That’s why we need to start with prayer and finish with obedience. “Jesus, help me see what you see…” and watch out. To quote his mom, “Do whatever he tells you” (John 2:5).

Until then, keep your door locked, but don’t worry about the undercoating. It’s a scam.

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RadCast January 20, 2020

[RadCast] Jesus is the wisest financial investor you’ll find. His plan is to guard our hearts and build His Kingdom. We work under His Lordship to do just that and more, completely throwing off the moths and thieves.
(Matthew 6:19-23)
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#Generosity (300 words)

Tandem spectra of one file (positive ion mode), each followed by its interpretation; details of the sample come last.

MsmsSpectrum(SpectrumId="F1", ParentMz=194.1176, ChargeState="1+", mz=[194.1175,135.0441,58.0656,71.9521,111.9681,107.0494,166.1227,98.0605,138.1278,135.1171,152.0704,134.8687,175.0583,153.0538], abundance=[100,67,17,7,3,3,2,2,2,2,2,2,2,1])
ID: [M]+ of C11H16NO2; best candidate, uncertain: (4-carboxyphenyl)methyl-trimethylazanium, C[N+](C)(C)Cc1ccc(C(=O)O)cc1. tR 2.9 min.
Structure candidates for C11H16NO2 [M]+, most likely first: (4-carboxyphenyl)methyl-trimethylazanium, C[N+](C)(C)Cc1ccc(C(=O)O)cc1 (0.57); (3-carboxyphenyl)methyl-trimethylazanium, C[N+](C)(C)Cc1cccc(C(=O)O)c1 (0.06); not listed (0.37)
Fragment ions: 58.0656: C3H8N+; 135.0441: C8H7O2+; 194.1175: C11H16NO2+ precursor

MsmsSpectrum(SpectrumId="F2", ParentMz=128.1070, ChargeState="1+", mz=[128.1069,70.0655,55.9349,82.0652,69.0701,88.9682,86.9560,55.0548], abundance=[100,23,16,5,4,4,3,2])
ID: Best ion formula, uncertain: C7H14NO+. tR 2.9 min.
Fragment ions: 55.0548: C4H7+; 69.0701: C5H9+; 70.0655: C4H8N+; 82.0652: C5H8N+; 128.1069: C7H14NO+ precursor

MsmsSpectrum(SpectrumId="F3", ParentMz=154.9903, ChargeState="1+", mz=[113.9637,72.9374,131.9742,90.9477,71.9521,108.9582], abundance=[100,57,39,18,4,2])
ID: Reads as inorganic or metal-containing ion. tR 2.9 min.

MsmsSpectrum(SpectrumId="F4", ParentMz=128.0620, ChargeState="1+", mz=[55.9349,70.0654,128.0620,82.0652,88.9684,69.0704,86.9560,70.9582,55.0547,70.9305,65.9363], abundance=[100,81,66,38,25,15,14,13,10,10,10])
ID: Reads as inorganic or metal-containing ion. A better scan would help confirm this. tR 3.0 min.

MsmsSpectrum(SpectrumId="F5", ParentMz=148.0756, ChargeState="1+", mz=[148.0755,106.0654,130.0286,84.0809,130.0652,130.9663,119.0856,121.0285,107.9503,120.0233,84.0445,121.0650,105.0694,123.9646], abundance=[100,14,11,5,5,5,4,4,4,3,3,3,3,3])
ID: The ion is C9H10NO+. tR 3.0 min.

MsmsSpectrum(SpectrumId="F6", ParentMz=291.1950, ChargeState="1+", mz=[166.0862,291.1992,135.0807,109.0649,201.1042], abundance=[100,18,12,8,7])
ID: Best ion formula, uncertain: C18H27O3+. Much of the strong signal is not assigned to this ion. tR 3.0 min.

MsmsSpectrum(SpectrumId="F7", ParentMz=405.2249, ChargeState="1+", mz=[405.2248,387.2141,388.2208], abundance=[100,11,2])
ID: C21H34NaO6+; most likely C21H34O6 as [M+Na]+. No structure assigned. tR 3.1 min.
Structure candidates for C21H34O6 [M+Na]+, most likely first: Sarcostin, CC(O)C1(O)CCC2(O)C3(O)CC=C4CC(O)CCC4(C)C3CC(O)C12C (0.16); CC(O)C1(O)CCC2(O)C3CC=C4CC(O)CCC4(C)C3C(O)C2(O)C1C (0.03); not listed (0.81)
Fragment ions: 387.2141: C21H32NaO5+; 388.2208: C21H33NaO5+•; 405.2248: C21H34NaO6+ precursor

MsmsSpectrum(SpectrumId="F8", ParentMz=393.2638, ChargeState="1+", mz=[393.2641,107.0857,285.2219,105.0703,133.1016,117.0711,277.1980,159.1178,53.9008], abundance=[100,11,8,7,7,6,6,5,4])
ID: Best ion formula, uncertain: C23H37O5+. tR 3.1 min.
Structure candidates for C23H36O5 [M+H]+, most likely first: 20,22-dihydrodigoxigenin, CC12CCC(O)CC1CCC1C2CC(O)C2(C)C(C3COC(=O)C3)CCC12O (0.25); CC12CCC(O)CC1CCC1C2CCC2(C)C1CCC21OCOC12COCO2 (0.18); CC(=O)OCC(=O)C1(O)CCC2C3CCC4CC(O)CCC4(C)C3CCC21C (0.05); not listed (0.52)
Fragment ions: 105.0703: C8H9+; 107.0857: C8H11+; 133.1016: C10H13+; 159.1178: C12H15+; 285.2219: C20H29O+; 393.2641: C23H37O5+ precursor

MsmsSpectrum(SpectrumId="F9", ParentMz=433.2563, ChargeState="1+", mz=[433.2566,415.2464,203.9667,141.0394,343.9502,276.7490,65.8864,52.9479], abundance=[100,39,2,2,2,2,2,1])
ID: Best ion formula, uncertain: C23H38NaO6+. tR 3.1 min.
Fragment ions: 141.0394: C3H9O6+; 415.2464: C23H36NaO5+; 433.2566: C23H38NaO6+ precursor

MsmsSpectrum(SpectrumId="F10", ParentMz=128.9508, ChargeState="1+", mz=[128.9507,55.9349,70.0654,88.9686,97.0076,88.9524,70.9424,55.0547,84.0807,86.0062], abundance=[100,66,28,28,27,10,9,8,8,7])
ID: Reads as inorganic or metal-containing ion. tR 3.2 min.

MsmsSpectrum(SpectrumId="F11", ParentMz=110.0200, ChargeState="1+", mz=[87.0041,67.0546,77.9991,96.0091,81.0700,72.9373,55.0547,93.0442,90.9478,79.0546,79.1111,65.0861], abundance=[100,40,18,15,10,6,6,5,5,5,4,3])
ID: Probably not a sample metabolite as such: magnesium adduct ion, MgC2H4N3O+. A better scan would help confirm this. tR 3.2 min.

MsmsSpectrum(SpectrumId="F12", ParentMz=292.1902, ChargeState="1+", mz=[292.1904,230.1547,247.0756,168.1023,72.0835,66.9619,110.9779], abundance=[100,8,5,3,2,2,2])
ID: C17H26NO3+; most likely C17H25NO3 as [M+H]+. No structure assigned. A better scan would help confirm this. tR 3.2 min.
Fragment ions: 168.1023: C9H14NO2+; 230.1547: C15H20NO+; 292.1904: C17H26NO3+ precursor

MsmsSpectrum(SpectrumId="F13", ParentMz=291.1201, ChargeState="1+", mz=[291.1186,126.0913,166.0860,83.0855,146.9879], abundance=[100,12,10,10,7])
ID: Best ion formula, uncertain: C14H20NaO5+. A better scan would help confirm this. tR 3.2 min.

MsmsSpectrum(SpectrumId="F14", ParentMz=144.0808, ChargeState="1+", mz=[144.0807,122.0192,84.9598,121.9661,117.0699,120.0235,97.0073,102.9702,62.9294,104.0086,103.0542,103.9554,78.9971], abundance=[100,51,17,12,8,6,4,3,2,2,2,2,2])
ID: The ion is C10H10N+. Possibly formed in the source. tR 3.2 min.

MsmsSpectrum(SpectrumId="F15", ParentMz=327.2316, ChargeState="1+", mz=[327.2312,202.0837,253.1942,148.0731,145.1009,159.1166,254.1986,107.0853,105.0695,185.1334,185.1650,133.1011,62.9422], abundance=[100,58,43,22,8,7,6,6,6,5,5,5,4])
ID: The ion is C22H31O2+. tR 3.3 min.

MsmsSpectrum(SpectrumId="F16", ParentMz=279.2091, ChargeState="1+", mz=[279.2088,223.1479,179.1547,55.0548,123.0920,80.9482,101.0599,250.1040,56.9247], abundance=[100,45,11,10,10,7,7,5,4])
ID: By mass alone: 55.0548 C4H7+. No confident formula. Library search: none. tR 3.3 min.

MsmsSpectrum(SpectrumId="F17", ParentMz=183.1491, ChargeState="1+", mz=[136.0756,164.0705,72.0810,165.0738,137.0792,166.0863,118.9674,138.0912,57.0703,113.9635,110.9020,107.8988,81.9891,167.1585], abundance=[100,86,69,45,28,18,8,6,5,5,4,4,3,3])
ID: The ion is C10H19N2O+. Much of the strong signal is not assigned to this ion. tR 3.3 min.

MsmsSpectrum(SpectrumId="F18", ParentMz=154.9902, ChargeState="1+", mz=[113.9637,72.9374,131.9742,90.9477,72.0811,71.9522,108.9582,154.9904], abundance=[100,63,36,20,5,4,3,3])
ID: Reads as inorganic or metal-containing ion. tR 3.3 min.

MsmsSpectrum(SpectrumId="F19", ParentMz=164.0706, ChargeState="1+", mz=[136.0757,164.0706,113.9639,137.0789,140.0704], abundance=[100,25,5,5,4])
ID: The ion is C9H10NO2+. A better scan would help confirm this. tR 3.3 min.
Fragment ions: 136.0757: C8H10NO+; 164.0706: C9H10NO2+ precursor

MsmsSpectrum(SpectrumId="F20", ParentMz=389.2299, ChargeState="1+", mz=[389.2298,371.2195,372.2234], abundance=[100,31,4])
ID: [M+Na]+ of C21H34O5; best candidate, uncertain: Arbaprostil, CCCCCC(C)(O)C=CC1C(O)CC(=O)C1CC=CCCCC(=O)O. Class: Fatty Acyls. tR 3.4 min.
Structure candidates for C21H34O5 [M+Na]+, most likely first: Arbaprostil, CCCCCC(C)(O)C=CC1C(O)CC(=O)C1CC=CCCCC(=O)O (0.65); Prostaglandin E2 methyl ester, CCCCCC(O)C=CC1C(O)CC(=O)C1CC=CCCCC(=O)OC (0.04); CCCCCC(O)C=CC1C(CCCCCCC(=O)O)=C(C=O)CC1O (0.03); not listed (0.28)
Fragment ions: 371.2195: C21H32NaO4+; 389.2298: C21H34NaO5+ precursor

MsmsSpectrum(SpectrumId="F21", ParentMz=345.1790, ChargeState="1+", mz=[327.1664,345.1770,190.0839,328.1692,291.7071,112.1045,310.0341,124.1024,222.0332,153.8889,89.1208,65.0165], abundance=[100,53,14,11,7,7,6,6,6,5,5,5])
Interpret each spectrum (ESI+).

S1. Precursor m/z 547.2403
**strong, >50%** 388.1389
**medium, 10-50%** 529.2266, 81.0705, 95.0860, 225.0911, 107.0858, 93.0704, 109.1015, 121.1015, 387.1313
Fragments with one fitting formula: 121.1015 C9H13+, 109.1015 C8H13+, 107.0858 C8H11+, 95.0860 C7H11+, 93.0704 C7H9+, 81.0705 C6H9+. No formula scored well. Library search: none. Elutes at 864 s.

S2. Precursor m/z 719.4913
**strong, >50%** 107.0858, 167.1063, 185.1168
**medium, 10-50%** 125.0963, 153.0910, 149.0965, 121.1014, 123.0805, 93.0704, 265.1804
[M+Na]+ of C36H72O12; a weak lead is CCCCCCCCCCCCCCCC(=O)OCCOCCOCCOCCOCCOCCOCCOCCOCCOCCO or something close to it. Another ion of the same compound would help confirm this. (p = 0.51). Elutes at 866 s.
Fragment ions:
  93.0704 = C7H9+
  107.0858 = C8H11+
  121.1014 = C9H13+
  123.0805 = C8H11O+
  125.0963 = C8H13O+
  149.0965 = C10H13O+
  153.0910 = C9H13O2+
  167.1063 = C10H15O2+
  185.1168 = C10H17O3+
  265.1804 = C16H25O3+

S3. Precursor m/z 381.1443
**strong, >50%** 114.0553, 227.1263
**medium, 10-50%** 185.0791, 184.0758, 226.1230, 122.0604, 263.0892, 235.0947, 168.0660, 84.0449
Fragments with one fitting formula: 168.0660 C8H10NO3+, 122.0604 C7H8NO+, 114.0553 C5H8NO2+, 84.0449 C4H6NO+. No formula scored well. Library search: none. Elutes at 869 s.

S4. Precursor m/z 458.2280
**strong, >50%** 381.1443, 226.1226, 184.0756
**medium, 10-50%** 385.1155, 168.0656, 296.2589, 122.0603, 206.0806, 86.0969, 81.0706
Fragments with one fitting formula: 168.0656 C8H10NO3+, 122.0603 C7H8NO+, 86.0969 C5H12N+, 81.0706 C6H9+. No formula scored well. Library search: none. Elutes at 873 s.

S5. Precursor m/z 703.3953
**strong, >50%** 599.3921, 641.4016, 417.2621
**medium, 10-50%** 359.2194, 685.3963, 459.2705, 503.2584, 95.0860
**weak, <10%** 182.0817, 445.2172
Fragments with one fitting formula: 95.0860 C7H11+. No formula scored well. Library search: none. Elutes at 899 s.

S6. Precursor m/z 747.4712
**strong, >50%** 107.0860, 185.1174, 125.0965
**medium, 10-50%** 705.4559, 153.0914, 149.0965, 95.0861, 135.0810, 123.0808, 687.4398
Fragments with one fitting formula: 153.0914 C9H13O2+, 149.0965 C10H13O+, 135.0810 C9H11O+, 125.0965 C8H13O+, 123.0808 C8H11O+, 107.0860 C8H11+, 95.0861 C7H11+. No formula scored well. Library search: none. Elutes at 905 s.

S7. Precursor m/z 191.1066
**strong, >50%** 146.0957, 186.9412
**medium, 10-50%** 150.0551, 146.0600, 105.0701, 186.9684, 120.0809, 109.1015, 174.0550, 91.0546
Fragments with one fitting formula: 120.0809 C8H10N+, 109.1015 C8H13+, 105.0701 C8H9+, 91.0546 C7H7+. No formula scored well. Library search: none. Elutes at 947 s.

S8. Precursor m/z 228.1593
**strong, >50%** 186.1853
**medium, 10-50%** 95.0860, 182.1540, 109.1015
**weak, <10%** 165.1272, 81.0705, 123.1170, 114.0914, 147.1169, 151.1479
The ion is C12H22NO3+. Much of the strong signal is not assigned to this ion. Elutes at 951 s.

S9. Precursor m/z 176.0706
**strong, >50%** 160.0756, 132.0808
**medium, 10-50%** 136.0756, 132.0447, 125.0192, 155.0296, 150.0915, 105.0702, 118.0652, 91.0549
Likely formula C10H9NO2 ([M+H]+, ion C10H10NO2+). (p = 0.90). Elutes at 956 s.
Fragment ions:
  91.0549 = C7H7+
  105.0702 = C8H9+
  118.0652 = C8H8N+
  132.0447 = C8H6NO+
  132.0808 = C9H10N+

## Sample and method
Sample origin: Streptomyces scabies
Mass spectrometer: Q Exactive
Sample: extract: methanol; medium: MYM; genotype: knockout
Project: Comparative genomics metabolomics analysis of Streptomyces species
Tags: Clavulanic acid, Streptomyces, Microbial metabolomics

You’re reading this because someone was generous. Generosity is a cornerstone of our existence, our humanity, and our best chance for making it. It feels good to be generous (try it). Humans were designed by a generous God to be a generous creation. So what happened? Cynicism, jaded motives, and our own sour experiences have built walls with few doors for free flowing, joyous, and giddy generosity. We’ve been burned before, so the risk of bad feelings outweigh good vibes. Jesus said “When you give to the needy…” (Matthew 6:3). The needy are anyone who has a need. Poverty, sickness, loss, and loneliness are real needs with real pain attached. I need food. I need love. I need money to get home. I need hope in the midst of my surprisingly empty luxury. Jesus commands his followers to be tangibly generous because that’s how the needs of humanity are best met. We distribute God’s time, money, and gifts to the needy. Generosity is the plan for the Kingdom of God.